Can’t remember where I saw this, but I think it’s brilliant. (Bare safe innit).
MEST 2 Briefs 2016
So I’ve just read this article on the Media Magazine thing that the library graciously provides for us media heads and I’ll have to say its darn interesting. It talks about how since the legalisation of LGBT marriages, on TV especially drama shows, these sexualities have seriously been put in a better light however we still see a difference between how male gays are shown compared to female gays. However the article covers two TV drama shows which have put lesbians in the spot light and have made them the protagonist. We’re talking about Orange is the New Black and The L Word. The acceptance of these marriages are becoming everyday more normal and the minority which still doesn’t accept this are receiving less importance from TV and other media sources. This article showed me how TV is changing for the better in the acceptance of those around us.
There is an article in the Media Magazine about the TV show Catfished. Catfished is a reality TV show that exposes the reality of the online identities we adopt in social media. This article shows that people watch this TV show for many reasons such as giving the audience a topic to discuss with others, in the article we are also told that audiences discuss reality TV shows more than an other format. I think that the audience is also able to relate to the TV show because social media such as Twitter and Facebook are used by almost everyone all around the world and have become part of our everyday lives but not many people realise the dangers of these social media sites so this show can help to get the message across to others.The article says ” Instead of bombarding us with affluent celebrity types who live in palatial houses surrounded by the materialistic trappings of their good fortune (Real Housewives/Keeping Up with the Kardashians) this show exposes the desperate, lonely, individual seeking solace in adopting the persona of someone who doesn’t really exist in order to validate their own existence.” Continue reading “♥Media Magazine: Catfished article ♥”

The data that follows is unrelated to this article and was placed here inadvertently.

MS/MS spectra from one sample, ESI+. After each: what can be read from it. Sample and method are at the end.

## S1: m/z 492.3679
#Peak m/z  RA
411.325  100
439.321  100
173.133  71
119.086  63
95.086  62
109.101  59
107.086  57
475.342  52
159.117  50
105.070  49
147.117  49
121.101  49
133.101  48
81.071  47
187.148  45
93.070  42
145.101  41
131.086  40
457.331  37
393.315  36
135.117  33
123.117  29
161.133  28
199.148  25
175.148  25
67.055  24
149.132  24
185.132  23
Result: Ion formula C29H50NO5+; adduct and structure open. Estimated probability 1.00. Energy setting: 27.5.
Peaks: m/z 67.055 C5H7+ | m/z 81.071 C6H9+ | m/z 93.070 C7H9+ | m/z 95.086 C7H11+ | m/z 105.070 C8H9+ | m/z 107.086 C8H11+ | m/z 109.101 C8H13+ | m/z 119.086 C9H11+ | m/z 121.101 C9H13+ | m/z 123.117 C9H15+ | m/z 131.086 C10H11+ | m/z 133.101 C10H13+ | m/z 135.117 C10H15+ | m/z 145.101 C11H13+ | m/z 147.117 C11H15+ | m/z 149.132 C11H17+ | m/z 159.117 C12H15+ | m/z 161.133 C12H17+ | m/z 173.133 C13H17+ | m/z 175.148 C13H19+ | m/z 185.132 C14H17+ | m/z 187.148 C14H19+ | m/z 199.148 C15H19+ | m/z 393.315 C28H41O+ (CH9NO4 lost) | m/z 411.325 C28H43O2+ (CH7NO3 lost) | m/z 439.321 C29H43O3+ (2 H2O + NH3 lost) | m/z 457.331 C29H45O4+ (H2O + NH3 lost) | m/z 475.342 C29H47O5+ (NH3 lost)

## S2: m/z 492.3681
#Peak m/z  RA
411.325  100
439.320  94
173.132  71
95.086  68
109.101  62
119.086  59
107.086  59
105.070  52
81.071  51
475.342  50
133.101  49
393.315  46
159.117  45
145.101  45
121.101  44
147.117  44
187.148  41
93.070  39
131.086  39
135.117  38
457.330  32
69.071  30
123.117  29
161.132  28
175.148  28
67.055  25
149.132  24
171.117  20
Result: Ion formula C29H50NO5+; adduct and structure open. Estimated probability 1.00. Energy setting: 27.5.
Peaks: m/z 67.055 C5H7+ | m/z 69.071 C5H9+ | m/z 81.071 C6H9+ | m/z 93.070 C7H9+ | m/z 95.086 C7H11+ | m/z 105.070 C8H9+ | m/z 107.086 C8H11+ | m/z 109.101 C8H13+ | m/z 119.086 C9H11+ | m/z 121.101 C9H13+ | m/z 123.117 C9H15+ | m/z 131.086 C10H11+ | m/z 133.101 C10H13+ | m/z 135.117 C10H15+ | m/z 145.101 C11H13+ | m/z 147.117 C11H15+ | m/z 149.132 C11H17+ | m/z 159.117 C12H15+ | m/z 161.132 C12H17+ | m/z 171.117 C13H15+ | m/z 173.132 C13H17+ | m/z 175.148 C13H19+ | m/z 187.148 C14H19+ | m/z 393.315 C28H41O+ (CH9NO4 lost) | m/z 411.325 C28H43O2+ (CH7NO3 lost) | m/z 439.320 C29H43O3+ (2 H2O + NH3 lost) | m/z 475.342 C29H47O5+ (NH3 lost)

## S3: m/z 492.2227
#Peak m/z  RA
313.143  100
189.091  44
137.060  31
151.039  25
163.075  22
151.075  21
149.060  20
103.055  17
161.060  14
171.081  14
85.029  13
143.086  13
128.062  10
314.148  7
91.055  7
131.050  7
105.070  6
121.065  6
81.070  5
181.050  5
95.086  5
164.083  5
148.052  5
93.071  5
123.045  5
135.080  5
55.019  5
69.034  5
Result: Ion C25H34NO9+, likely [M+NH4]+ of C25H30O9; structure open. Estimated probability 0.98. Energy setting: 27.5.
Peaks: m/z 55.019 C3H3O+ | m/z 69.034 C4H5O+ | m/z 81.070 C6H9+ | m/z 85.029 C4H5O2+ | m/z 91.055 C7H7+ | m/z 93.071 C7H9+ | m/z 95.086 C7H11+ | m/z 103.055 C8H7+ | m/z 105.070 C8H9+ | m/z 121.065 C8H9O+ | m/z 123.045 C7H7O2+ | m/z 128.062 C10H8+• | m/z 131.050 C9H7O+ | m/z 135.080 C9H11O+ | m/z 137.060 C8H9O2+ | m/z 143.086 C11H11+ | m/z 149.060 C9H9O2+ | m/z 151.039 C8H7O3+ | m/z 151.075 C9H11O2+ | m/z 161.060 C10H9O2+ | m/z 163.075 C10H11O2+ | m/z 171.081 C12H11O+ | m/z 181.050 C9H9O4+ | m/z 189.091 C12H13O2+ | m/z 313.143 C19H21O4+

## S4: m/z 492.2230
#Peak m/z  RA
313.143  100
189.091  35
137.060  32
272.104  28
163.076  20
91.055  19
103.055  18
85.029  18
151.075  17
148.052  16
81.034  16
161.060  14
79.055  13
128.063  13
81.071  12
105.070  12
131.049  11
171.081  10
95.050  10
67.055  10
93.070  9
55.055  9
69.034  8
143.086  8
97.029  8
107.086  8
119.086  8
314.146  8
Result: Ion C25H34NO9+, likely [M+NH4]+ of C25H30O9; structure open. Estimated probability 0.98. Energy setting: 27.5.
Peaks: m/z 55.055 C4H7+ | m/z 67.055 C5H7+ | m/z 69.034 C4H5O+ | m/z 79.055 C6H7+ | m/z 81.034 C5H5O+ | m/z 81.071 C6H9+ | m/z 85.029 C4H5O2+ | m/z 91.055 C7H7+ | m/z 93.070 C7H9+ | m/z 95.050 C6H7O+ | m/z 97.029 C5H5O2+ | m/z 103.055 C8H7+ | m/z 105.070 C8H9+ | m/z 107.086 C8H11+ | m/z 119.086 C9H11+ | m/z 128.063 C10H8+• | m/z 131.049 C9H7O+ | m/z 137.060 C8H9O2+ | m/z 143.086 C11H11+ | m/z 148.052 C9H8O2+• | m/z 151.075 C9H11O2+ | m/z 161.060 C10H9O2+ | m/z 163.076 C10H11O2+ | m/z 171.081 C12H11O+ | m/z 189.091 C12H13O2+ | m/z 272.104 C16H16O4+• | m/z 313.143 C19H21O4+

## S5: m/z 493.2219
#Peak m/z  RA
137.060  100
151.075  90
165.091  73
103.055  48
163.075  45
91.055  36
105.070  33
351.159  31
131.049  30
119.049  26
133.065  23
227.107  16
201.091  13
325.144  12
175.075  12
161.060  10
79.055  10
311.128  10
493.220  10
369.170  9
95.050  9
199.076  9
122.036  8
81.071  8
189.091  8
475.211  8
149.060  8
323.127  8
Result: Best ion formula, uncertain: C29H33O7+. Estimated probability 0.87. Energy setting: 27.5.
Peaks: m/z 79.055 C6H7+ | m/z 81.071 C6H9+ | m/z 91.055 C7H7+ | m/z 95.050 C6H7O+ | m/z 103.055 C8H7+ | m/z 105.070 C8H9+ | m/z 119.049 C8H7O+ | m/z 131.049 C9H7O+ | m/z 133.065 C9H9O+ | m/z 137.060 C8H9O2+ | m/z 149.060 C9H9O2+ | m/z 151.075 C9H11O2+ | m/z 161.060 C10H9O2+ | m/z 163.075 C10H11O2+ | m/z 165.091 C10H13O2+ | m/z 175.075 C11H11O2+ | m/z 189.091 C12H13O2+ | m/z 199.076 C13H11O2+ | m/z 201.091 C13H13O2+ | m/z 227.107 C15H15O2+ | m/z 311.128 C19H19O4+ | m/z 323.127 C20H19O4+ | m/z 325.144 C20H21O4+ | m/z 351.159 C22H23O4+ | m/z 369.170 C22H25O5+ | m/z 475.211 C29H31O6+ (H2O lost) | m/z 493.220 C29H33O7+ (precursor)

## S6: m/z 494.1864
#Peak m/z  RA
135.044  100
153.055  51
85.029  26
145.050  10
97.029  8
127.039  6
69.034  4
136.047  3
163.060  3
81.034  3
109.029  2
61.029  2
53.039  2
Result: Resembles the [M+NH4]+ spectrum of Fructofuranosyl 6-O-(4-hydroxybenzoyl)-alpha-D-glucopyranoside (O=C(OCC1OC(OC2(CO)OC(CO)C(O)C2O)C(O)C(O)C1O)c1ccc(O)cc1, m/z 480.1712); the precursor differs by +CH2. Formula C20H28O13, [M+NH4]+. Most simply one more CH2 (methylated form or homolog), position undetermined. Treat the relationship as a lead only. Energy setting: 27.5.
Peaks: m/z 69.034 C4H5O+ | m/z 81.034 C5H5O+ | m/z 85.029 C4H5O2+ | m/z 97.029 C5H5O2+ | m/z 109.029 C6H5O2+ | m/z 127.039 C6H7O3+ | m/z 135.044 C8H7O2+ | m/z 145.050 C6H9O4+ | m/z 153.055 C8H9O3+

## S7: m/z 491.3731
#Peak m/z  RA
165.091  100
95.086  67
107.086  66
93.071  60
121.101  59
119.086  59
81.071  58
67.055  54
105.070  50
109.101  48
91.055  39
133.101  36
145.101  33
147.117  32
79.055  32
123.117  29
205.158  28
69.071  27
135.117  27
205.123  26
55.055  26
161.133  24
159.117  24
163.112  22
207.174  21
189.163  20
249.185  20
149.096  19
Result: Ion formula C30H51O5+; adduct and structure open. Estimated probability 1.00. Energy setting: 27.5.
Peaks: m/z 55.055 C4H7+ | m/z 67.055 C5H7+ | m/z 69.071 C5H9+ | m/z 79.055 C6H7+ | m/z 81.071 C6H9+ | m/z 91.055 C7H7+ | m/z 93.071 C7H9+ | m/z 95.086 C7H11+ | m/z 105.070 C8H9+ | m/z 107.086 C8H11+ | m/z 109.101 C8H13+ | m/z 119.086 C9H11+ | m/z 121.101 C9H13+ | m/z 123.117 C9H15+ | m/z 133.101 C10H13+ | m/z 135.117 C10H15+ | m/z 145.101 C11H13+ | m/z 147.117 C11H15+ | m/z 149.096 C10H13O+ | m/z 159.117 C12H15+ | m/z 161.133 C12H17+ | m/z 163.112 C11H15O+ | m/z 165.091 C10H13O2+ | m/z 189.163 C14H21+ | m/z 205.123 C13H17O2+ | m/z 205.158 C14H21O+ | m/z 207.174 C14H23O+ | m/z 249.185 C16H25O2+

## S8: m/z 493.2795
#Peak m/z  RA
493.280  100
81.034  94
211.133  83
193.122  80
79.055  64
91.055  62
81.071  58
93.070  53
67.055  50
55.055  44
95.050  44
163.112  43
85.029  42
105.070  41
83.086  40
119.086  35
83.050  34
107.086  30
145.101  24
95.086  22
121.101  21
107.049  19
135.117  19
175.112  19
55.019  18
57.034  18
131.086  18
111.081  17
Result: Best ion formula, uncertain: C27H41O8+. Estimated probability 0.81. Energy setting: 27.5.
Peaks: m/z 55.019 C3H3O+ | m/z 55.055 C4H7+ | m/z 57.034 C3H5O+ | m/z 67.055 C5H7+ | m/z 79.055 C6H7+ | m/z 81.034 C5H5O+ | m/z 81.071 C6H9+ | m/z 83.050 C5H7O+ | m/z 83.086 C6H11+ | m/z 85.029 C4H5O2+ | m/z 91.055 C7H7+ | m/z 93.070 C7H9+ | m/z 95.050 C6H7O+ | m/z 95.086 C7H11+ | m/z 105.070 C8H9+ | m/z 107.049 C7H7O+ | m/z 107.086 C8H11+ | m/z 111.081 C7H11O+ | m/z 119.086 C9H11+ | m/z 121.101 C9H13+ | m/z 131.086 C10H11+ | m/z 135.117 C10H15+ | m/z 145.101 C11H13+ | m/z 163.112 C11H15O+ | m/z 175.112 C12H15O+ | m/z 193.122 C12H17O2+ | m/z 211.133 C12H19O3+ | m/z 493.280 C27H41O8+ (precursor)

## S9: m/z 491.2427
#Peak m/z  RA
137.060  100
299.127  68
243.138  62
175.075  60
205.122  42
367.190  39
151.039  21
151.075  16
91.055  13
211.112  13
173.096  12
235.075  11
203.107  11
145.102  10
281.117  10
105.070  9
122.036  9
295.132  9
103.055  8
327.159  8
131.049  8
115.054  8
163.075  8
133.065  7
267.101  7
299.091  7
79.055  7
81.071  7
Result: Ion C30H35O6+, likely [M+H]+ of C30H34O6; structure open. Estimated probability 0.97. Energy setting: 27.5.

1984 is the story of Winston, who unwillingly lives in a world where Big Brother – the all-powerful, controlling dictator of Oceania – is always watching. Members of the Party are expected to loyally follow his every word, not just by action but also by thought, even if what is going on around them goes completely against their common sense, even if the newspapers and media refer to a past that has been altered from what they remember. Winston knows that he is a thought traitor, unable to conform to double-think as he is too aware of how out of order the Party is. He knows that it is only a matter of time before he is caught, but all he can do is act like everyone else around him.